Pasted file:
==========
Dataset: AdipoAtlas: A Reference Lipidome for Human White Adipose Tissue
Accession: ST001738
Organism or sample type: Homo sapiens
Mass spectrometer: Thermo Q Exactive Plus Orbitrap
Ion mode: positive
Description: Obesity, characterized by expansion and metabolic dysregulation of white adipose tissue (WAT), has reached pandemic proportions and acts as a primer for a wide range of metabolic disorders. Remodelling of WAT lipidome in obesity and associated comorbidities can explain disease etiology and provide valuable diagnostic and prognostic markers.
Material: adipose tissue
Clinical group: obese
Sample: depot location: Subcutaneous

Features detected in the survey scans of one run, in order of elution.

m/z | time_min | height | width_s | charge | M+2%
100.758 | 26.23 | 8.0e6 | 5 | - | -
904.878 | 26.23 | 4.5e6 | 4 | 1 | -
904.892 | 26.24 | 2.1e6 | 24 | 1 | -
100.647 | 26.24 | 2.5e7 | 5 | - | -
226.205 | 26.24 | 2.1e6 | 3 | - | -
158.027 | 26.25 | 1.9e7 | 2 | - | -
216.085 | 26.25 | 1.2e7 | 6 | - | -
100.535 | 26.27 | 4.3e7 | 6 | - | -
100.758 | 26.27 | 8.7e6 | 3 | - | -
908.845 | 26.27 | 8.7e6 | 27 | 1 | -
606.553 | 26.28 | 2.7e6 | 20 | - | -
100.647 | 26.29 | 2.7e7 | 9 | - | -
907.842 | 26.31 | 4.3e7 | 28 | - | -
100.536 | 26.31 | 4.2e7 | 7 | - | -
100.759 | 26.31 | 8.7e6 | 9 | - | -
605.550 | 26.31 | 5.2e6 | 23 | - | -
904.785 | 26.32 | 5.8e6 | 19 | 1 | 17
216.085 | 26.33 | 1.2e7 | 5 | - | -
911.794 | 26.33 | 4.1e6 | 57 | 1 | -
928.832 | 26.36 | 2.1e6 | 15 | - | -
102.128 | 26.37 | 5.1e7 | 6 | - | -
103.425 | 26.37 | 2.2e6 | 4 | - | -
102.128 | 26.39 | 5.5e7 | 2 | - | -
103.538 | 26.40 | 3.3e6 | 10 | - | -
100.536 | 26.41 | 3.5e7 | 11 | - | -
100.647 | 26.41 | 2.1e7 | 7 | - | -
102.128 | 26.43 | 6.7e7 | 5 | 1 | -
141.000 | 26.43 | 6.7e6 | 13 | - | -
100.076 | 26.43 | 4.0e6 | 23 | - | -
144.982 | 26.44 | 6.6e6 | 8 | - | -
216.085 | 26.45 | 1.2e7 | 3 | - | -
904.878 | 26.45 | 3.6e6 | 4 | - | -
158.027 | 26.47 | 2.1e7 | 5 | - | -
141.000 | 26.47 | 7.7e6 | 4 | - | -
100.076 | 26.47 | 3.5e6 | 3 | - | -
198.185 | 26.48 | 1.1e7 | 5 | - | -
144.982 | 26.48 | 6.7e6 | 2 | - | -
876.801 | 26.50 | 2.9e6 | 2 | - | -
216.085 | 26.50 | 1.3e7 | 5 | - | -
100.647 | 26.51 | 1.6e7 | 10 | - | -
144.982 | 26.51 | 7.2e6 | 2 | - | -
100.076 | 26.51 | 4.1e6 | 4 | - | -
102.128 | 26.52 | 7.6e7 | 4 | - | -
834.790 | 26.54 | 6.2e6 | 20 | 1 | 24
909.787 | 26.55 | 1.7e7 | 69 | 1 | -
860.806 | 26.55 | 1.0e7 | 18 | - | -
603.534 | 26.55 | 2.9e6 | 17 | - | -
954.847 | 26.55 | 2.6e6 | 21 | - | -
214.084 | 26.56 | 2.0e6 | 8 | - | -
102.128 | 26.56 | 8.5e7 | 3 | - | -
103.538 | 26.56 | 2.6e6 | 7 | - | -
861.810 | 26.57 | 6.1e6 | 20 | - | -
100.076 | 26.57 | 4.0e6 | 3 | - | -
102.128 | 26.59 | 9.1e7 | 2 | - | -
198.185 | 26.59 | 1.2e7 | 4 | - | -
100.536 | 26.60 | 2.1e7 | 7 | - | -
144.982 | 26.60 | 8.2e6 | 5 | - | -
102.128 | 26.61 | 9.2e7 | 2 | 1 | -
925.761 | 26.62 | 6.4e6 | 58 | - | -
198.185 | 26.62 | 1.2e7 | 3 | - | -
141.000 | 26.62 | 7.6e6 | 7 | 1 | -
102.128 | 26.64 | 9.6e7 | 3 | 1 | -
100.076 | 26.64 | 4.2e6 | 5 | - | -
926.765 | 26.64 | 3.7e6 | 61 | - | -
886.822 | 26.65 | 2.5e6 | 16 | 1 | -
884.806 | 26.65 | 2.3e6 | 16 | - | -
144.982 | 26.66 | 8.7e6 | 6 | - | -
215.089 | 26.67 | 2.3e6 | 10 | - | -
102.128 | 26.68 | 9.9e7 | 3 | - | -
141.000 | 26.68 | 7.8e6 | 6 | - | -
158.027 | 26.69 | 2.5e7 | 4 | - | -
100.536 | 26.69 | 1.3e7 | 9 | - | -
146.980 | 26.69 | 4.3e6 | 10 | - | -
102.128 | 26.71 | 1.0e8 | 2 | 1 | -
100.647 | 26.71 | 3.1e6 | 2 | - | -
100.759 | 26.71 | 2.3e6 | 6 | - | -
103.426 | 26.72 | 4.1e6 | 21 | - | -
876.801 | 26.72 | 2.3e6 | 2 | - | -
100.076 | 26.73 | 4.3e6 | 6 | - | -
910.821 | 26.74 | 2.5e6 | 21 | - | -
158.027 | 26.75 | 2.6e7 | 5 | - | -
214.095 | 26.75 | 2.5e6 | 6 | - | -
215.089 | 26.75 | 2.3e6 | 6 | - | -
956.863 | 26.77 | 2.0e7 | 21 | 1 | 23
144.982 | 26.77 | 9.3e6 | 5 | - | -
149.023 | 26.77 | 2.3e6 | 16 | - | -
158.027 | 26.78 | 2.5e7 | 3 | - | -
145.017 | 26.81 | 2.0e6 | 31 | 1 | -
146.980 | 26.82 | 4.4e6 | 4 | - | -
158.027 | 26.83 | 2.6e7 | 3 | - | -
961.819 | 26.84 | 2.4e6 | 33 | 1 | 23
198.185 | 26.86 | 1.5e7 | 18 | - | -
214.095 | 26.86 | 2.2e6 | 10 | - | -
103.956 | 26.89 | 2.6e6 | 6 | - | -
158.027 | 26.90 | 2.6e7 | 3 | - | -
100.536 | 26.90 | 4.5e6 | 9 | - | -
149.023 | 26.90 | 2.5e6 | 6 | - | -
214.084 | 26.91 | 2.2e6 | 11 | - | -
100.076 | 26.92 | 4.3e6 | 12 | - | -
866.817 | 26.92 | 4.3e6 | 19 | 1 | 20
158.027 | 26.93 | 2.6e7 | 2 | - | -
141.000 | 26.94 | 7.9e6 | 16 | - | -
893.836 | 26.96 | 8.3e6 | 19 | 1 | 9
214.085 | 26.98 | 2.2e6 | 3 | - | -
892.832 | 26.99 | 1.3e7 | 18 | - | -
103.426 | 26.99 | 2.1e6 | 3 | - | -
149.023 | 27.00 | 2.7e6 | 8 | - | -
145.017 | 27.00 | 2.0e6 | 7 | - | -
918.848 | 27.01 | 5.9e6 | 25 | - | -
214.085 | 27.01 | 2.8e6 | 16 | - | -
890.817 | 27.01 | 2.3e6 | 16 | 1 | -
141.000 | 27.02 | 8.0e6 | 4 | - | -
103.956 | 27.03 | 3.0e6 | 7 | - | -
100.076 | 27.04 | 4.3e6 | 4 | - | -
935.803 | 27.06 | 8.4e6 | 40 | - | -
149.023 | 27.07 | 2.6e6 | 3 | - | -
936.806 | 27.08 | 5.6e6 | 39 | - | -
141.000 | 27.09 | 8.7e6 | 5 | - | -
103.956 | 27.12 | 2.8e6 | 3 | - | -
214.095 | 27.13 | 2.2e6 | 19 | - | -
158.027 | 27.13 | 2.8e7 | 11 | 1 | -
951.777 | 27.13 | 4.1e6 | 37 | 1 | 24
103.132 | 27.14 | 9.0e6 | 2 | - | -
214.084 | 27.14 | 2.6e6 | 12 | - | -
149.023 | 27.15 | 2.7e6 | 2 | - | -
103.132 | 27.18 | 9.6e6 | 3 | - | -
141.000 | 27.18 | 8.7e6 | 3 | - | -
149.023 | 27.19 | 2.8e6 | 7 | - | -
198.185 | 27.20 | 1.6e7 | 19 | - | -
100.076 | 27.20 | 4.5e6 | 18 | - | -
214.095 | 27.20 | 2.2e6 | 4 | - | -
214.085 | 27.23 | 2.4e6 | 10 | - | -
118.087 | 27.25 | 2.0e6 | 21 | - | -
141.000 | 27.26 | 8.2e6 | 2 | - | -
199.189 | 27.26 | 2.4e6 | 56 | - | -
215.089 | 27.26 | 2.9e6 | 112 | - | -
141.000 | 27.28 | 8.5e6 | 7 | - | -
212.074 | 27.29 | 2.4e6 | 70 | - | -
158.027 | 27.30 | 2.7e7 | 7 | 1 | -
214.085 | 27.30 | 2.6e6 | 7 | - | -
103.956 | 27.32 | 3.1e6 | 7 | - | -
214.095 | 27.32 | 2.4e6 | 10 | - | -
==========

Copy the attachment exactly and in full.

Dataset: AdipoAtlas: A Reference Lipidome for Human White Adipose Tissue
Accession: ST001738
Organism or sample type: Homo sapiens
Mass spectrometer: Thermo Q Exactive Plus Orbitrap
Ion mode: positive
Description: Obesity, characterized by expansion and metabolic dysregulation of white adipose tissue (WAT), has reached pandemic proportions and acts as a primer for a wide range of metabolic disorders. Remodelling of WAT lipidome in obesity and associated comorbidities can explain disease etiology and provide valuable diagnostic and prognostic markers.
Material: adipose tissue
Clinical group: obese
Sample: depot location: Subcutaneous

Features detected in the survey scans of one run, in order of elution.

m/z | time_min | height | width_s | charge | M+2%
100.758 | 26.23 | 8.0e6 | 5 | - | -
904.878 | 26.23 | 4.5e6 | 4 | 1 | -
904.892 | 26.24 | 2.1e6 | 24 | 1 | -
100.647 | 26.24 | 2.5e7 | 5 | - | -
226.205 | 26.24 | 2.1e6 | 3 | - | -
158.027 | 26.25 | 1.9e7 | 2 | - | -
216.085 | 26.25 | 1.2e7 | 6 | - | -
100.535 | 26.27 | 4.3e7 | 6 | - | -
100.758 | 26.27 | 8.7e6 | 3 | - | -
908.845 | 26.27 | 8.7e6 | 27 | 1 | -
606.553 | 26.28 | 2.7e6 | 20 | - | -
100.647 | 26.29 | 2.7e7 | 9 | - | -
907.842 | 26.31 | 4.3e7 | 28 | - | -
100.536 | 26.31 | 4.2e7 | 7 | - | -
100.759 | 26.31 | 8.7e6 | 9 | - | -
605.550 | 26.31 | 5.2e6 | 23 | - | -
904.785 | 26.32 | 5.8e6 | 19 | 1 | 17
216.085 | 26.33 | 1.2e7 | 5 | - | -
911.794 | 26.33 | 4.1e6 | 57 | 1 | -
928.832 | 26.36 | 2.1e6 | 15 | - | -
102.128 | 26.37 | 5.1e7 | 6 | - | -
103.425 | 26.37 | 2.2e6 | 4 | - | -
102.128 | 26.39 | 5.5e7 | 2 | - | -
103.538 | 26.40 | 3.3e6 | 10 | - | -
100.536 | 26.41 | 3.5e7 | 11 | - | -
100.647 | 26.41 | 2.1e7 | 7 | - | -
102.128 | 26.43 | 6.7e7 | 5 | 1 | -
141.000 | 26.43 | 6.7e6 | 13 | - | -
100.076 | 26.43 | 4.0e6 | 23 | - | -
144.982 | 26.44 | 6.6e6 | 8 | - | -
216.085 | 26.45 | 1.2e7 | 3 | - | -
904.878 | 26.45 | 3.6e6 | 4 | - | -
158.027 | 26.47 | 2.1e7 | 5 | - | -
141.000 | 26.47 | 7.7e6 | 4 | - | -
100.076 | 26.47 | 3.5e6 | 3 | - | -
198.185 | 26.48 | 1.1e7 | 5 | - | -
144.982 | 26.48 | 6.7e6 | 2 | - | -
876.801 | 26.50 | 2.9e6 | 2 | - | -
216.085 | 26.50 | 1.3e7 | 5 | - | -
100.647 | 26.51 | 1.6e7 | 10 | - | -
144.982 | 26.51 | 7.2e6 | 2 | - | -
100.076 | 26.51 | 4.1e6 | 4 | - | -
102.128 | 26.52 | 7.6e7 | 4 | - | -
834.790 | 26.54 | 6.2e6 | 20 | 1 | 24
909.787 | 26.55 | 1.7e7 | 69 | 1 | -
860.806 | 26.55 | 1.0e7 | 18 | - | -
603.534 | 26.55 | 2.9e6 | 17 | - | -
954.847 | 26.55 | 2.6e6 | 21 | - | -
214.084 | 26.56 | 2.0e6 | 8 | - | -
102.128 | 26.56 | 8.5e7 | 3 | - | -
103.538 | 26.56 | 2.6e6 | 7 | - | -
861.810 | 26.57 | 6.1e6 | 20 | - | -
100.076 | 26.57 | 4.0e6 | 3 | - | -
102.128 | 26.59 | 9.1e7 | 2 | - | -
198.185 | 26.59 | 1.2e7 | 4 | - | -
100.536 | 26.60 | 2.1e7 | 7 | - | -
144.982 | 26.60 | 8.2e6 | 5 | - | -
102.128 | 26.61 | 9.2e7 | 2 | 1 | -
925.761 | 26.62 | 6.4e6 | 58 | - | -
198.185 | 26.62 | 1.2e7 | 3 | - | -
141.000 | 26.62 | 7.6e6 | 7 | 1 | -
102.128 | 26.64 | 9.6e7 | 3 | 1 | -
100.076 | 26.64 | 4.2e6 | 5 | - | -
926.765 | 26.64 | 3.7e6 | 61 | - | -
886.822 | 26.65 | 2.5e6 | 16 | 1 | -
884.806 | 26.65 | 2.3e6 | 16 | - | -
144.982 | 26.66 | 8.7e6 | 6 | - | -
215.089 | 26.67 | 2.3e6 | 10 | - | -
102.128 | 26.68 | 9.9e7 | 3 | - | -
141.000 | 26.68 | 7.8e6 | 6 | - | -
158.027 | 26.69 | 2.5e7 | 4 | - | -
100.536 | 26.69 | 1.3e7 | 9 | - | -
146.980 | 26.69 | 4.3e6 | 10 | - | -
102.128 | 26.71 | 1.0e8 | 2 | 1 | -
100.647 | 26.71 | 3.1e6 | 2 | - | -
100.759 | 26.71 | 2.3e6 | 6 | - | -
103.426 | 26.72 | 4.1e6 | 21 | - | -
876.801 | 26.72 | 2.3e6 | 2 | - | -
100.076 | 26.73 | 4.3e6 | 6 | - | -
910.821 | 26.74 | 2.5e6 | 21 | - | -
158.027 | 26.75 | 2.6e7 | 5 | - | -
214.095 | 26.75 | 2.5e6 | 6 | - | -
215.089 | 26.75 | 2.3e6 | 6 | - | -
956.863 | 26.77 | 2.0e7 | 21 | 1 | 23
144.982 | 26.77 | 9.3e6 | 5 | - | -
149.023 | 26.77 | 2.3e6 | 16 | - | -
158.027 | 26.78 | 2.5e7 | 3 | - | -
145.017 | 26.81 | 2.0e6 | 31 | 1 | -
146.980 | 26.82 | 4.4e6 | 4 | - | -
158.027 | 26.83 | 2.6e7 | 3 | - | -
961.819 | 26.84 | 2.4e6 | 33 | 1 | 23
198.185 | 26.86 | 1.5e7 | 18 | - | -
214.095 | 26.86 | 2.2e6 | 10 | - | -
103.956 | 26.89 | 2.6e6 | 6 | - | -
158.027 | 26.90 | 2.6e7 | 3 | - | -
100.536 | 26.90 | 4.5e6 | 9 | - | -
149.023 | 26.90 | 2.5e6 | 6 | - | -
214.084 | 26.91 | 2.2e6 | 11 | - | -
100.076 | 26.92 | 4.3e6 | 12 | - | -
866.817 | 26.92 | 4.3e6 | 19 | 1 | 20
158.027 | 26.93 | 2.6e7 | 2 | - | -
141.000 | 26.94 | 7.9e6 | 16 | - | -
893.836 | 26.96 | 8.3e6 | 19 | 1 | 9
214.085 | 26.98 | 2.2e6 | 3 | - | -
892.832 | 26.99 | 1.3e7 | 18 | - | -
103.426 | 26.99 | 2.1e6 | 3 | - | -
149.023 | 27.00 | 2.7e6 | 8 | - | -
145.017 | 27.00 | 2.0e6 | 7 | - | -
918.848 | 27.01 | 5.9e6 | 25 | - | -
214.085 | 27.01 | 2.8e6 | 16 | - | -
890.817 | 27.01 | 2.3e6 | 16 | 1 | -
141.000 | 27.02 | 8.0e6 | 4 | - | -
103.956 | 27.03 | 3.0e6 | 7 | - | -
100.076 | 27.04 | 4.3e6 | 4 | - | -
935.803 | 27.06 | 8.4e6 | 40 | - | -
149.023 | 27.07 | 2.6e6 | 3 | - | -
936.806 | 27.08 | 5.6e6 | 39 | - | -
141.000 | 27.09 | 8.7e6 | 5 | - | -
103.956 | 27.12 | 2.8e6 | 3 | - | -
214.095 | 27.13 | 2.2e6 | 19 | - | -
158.027 | 27.13 | 2.8e7 | 11 | 1 | -
951.777 | 27.13 | 4.1e6 | 37 | 1 | 24
103.132 | 27.14 | 9.0e6 | 2 | - | -
214.084 | 27.14 | 2.6e6 | 12 | - | -
149.023 | 27.15 | 2.7e6 | 2 | - | -
103.132 | 27.18 | 9.6e6 | 3 | - | -
141.000 | 27.18 | 8.7e6 | 3 | - | -
149.023 | 27.19 | 2.8e6 | 7 | - | -
198.185 | 27.20 | 1.6e7 | 19 | - | -
100.076 | 27.20 | 4.5e6 | 18 | - | -
214.095 | 27.20 | 2.2e6 | 4 | - | -
214.085 | 27.23 | 2.4e6 | 10 | - | -
118.087 | 27.25 | 2.0e6 | 21 | - | -
141.000 | 27.26 | 8.2e6 | 2 | - | -
199.189 | 27.26 | 2.4e6 | 56 | - | -
215.089 | 27.26 | 2.9e6 | 112 | - | -
141.000 | 27.28 | 8.5e6 | 7 | - | -
212.074 | 27.29 | 2.4e6 | 70 | - | -
158.027 | 27.30 | 2.7e7 | 7 | 1 | -
214.085 | 27.30 | 2.6e6 | 7 | - | -
103.956 | 27.32 | 3.1e6 | 7 | - | -
214.095 | 27.32 | 2.4e6 | 10 | - | -